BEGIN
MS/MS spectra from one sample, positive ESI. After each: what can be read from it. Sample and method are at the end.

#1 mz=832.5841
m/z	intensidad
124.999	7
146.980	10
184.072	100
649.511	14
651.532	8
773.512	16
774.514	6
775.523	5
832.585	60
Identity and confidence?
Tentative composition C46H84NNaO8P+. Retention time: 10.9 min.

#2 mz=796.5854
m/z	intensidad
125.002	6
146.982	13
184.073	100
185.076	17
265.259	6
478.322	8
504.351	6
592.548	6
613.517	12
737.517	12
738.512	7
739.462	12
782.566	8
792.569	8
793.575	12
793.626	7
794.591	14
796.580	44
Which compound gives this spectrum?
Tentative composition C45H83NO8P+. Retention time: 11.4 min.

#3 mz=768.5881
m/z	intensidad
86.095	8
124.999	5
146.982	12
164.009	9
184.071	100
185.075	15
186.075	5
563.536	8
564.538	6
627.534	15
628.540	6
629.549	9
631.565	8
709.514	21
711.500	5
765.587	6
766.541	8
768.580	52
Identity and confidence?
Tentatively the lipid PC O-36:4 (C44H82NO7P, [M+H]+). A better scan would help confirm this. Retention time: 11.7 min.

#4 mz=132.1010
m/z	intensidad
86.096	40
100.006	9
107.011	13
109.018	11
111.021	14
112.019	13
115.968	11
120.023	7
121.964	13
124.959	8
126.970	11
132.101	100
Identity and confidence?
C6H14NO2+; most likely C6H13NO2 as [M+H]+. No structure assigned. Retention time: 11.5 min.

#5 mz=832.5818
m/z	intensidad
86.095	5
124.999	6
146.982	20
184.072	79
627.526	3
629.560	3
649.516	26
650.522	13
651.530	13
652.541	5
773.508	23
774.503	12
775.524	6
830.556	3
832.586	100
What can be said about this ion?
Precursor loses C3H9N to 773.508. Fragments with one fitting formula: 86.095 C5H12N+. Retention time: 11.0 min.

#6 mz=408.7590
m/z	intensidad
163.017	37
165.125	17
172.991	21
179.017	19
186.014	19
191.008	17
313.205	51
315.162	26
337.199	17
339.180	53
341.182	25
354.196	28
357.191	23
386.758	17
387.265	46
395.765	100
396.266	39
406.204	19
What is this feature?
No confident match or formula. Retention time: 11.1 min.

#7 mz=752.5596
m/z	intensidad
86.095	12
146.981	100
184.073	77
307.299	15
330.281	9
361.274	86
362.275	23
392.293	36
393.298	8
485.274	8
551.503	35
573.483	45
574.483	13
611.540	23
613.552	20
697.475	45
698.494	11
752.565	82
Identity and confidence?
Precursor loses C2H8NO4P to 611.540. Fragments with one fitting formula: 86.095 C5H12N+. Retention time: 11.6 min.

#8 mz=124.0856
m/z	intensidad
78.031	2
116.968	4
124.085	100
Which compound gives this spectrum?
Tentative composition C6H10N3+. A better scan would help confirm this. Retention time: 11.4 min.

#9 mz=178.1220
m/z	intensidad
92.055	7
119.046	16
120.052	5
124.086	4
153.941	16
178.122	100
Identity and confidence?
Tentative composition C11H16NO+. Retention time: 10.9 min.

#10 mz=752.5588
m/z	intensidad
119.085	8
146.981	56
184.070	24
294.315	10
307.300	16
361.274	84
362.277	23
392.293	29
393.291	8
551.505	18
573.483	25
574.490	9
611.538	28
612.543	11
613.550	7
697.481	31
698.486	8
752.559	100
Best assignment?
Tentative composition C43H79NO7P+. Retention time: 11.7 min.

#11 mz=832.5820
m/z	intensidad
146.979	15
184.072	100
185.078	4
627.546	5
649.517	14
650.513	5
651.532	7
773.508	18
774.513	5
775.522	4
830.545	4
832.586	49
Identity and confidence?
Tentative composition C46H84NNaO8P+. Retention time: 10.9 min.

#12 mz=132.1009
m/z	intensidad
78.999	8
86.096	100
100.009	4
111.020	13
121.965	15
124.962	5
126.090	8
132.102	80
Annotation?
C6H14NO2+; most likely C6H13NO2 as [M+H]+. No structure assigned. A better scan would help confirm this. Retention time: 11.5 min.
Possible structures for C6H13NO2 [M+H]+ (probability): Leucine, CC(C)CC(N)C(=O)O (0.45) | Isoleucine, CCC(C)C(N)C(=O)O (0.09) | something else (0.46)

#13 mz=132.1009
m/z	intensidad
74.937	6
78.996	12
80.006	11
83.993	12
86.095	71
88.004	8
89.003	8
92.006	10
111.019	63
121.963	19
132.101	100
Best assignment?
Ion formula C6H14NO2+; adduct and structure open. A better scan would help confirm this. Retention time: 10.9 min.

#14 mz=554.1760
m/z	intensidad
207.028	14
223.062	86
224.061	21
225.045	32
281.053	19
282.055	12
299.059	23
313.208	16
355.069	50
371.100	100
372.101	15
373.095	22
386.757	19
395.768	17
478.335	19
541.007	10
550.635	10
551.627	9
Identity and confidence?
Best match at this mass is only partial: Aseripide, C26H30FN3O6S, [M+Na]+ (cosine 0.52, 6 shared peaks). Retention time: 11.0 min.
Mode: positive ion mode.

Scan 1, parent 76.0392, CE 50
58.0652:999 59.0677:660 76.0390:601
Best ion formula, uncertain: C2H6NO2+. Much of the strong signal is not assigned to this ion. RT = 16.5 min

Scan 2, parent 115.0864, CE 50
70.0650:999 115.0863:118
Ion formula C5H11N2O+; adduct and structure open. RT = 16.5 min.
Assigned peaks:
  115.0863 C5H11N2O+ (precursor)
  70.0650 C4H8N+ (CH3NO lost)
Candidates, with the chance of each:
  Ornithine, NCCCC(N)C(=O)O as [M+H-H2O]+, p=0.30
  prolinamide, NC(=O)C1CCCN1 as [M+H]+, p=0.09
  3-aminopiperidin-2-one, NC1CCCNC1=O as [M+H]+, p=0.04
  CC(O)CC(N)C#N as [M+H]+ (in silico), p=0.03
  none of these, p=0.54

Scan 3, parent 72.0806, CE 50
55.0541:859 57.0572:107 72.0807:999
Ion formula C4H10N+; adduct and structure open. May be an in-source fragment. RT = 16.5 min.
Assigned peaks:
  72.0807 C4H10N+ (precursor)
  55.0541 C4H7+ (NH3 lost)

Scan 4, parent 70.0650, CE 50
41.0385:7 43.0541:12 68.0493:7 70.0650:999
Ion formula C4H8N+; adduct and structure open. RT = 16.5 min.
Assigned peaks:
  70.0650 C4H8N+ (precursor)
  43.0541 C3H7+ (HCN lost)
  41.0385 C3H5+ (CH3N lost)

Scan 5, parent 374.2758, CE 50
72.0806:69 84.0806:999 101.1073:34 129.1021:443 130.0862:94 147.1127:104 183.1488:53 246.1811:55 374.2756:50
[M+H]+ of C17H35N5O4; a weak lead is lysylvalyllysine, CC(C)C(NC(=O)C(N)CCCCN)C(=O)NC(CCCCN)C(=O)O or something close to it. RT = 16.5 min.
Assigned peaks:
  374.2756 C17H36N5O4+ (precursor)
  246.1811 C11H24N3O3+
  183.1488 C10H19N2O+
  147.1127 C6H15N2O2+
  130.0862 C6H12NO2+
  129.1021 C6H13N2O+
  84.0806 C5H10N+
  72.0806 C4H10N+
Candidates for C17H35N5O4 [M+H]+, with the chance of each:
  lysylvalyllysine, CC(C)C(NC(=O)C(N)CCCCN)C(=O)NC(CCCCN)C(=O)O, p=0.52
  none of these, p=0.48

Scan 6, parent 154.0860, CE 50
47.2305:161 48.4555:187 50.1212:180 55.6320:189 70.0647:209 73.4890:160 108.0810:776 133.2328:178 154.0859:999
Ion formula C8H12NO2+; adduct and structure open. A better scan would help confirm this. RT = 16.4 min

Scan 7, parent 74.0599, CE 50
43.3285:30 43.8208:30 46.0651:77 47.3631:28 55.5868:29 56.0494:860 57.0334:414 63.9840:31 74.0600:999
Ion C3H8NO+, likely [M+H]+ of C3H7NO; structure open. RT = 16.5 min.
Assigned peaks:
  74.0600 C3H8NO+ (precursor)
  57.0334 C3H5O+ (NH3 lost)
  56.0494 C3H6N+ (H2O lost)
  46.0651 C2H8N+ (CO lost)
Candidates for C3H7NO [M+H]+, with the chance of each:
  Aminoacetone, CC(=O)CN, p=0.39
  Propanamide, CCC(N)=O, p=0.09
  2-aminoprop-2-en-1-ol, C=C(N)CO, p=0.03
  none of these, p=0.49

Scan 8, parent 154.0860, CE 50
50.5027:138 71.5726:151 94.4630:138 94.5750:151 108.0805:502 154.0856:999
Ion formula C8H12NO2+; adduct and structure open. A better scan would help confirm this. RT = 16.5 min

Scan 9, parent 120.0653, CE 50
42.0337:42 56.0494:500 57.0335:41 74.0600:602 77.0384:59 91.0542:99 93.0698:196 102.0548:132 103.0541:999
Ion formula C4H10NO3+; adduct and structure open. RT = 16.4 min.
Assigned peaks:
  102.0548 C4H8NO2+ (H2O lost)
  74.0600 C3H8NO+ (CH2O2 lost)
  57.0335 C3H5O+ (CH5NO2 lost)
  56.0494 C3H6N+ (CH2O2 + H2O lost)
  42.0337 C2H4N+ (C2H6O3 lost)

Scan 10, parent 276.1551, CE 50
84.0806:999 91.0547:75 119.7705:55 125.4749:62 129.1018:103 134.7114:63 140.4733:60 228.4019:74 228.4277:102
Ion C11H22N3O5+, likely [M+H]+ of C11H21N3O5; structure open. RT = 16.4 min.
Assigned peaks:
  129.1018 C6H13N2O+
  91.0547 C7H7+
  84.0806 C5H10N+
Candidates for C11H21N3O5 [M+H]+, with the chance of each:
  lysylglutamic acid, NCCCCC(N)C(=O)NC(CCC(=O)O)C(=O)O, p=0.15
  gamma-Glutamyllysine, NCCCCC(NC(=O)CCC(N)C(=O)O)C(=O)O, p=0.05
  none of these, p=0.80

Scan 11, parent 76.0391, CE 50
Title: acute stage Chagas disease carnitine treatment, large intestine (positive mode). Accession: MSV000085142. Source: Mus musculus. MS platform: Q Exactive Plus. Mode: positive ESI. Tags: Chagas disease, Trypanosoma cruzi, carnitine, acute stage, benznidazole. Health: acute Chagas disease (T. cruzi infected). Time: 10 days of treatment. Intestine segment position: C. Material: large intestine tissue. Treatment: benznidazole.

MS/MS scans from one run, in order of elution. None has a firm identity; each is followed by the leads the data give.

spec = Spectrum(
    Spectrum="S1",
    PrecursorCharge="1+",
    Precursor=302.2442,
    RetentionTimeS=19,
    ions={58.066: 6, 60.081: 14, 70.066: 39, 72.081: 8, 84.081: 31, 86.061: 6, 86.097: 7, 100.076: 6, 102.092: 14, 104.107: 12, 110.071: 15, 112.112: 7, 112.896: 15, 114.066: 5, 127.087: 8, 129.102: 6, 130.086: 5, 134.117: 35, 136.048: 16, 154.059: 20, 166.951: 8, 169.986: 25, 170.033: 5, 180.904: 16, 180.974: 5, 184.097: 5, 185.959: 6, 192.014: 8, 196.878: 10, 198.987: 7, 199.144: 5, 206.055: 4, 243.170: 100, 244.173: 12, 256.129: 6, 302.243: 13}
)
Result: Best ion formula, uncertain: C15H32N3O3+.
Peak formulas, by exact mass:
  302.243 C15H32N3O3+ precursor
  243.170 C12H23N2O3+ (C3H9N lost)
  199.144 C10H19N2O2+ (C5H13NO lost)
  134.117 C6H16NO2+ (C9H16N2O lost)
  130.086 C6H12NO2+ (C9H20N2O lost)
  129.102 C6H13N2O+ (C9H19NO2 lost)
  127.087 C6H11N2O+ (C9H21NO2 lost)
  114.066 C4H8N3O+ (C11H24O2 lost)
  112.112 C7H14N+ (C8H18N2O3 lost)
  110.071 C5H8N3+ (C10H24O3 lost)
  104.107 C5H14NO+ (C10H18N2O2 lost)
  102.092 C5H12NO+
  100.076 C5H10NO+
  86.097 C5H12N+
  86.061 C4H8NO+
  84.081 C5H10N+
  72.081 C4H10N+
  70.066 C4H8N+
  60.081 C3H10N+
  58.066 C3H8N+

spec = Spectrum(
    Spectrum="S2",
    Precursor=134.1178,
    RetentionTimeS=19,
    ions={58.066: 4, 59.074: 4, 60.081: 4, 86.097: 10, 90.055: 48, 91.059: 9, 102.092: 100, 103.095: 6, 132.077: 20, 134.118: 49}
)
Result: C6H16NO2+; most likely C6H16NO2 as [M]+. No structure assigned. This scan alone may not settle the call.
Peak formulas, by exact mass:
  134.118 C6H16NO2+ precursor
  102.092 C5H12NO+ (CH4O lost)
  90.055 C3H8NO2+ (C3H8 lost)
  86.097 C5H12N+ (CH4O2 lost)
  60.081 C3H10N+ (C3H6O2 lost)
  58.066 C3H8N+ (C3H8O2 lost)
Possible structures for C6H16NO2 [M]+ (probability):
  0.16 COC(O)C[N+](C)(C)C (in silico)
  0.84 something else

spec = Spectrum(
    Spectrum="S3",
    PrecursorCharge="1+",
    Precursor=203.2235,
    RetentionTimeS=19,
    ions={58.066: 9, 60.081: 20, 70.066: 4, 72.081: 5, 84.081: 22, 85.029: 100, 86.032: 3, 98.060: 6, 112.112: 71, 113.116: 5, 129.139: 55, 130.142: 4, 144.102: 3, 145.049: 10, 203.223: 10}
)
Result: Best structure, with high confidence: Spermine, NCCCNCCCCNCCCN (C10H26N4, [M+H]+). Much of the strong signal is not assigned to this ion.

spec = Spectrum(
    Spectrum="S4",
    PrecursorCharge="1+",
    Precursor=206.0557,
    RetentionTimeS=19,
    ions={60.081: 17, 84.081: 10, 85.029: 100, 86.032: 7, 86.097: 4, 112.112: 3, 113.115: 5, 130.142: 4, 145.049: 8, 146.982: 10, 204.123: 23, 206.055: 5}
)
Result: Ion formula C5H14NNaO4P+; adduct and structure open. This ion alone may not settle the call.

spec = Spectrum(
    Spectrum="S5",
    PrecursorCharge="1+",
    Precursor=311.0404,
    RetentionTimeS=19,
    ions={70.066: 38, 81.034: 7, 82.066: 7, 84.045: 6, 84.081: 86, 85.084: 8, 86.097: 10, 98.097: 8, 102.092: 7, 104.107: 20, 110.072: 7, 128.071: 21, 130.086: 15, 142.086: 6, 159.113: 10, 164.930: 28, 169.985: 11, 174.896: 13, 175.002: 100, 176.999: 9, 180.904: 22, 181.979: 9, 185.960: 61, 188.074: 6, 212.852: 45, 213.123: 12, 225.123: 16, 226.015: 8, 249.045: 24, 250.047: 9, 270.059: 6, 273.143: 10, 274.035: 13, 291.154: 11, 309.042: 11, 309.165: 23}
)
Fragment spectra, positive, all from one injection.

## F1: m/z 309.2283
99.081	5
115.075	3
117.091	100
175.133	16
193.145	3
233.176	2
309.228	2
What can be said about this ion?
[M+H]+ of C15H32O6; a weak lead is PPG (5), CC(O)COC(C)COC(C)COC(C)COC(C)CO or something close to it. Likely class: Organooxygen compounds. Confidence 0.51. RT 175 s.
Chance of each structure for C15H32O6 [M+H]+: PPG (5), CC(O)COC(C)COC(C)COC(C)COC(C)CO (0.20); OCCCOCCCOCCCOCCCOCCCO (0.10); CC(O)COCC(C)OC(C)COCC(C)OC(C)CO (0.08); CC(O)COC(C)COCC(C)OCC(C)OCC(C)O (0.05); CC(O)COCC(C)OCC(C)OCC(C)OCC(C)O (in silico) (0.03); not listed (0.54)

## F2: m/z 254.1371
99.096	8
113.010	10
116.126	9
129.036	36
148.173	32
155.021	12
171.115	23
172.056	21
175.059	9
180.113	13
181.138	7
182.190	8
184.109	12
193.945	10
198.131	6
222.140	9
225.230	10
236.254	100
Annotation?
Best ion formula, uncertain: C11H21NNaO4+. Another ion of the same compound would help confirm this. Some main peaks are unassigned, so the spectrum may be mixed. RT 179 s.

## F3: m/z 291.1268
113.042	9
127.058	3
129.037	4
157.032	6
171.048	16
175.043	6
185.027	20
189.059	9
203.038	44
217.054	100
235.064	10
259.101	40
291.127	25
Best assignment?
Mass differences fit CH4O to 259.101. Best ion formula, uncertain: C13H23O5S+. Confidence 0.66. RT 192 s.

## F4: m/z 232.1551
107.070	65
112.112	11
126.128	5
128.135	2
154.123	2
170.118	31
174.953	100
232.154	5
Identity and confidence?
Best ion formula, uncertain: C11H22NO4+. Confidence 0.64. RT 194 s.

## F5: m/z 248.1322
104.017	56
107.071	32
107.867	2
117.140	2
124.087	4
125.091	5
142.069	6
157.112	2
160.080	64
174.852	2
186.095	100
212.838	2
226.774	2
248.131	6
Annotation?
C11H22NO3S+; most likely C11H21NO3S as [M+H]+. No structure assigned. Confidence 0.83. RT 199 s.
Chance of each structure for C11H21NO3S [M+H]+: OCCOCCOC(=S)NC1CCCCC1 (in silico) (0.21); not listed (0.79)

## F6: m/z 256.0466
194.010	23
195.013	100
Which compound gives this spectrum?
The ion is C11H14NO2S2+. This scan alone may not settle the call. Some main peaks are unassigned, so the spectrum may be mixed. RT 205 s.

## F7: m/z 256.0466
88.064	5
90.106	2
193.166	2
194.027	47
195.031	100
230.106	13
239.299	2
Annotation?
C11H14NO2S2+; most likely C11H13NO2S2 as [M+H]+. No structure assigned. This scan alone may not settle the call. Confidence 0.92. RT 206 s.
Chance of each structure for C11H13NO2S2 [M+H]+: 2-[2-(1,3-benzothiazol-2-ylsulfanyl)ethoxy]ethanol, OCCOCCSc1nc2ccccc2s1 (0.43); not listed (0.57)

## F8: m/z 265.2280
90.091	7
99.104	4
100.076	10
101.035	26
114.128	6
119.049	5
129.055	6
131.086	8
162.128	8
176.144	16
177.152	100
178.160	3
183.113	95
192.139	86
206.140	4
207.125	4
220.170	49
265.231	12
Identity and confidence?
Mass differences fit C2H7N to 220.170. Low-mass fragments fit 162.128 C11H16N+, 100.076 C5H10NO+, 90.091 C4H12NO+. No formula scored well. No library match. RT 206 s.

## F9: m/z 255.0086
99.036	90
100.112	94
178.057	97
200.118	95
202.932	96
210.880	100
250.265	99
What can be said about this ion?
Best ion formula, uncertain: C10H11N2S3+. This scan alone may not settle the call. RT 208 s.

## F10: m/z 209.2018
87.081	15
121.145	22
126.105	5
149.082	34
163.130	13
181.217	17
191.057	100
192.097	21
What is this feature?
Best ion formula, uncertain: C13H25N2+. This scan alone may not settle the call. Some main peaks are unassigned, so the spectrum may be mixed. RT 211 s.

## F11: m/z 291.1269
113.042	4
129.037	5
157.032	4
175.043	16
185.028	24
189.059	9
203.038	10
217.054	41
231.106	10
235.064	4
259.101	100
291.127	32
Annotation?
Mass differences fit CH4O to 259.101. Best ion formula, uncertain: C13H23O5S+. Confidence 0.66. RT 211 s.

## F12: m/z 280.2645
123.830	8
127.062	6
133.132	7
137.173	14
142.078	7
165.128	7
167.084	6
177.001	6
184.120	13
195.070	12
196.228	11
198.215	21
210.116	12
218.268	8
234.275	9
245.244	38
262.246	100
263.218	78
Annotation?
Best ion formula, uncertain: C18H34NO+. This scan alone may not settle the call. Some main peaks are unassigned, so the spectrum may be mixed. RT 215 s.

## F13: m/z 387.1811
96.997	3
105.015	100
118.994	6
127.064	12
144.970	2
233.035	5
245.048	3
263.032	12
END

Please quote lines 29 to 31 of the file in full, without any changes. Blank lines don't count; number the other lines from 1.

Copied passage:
782.566	8
792.569	8
793.575	12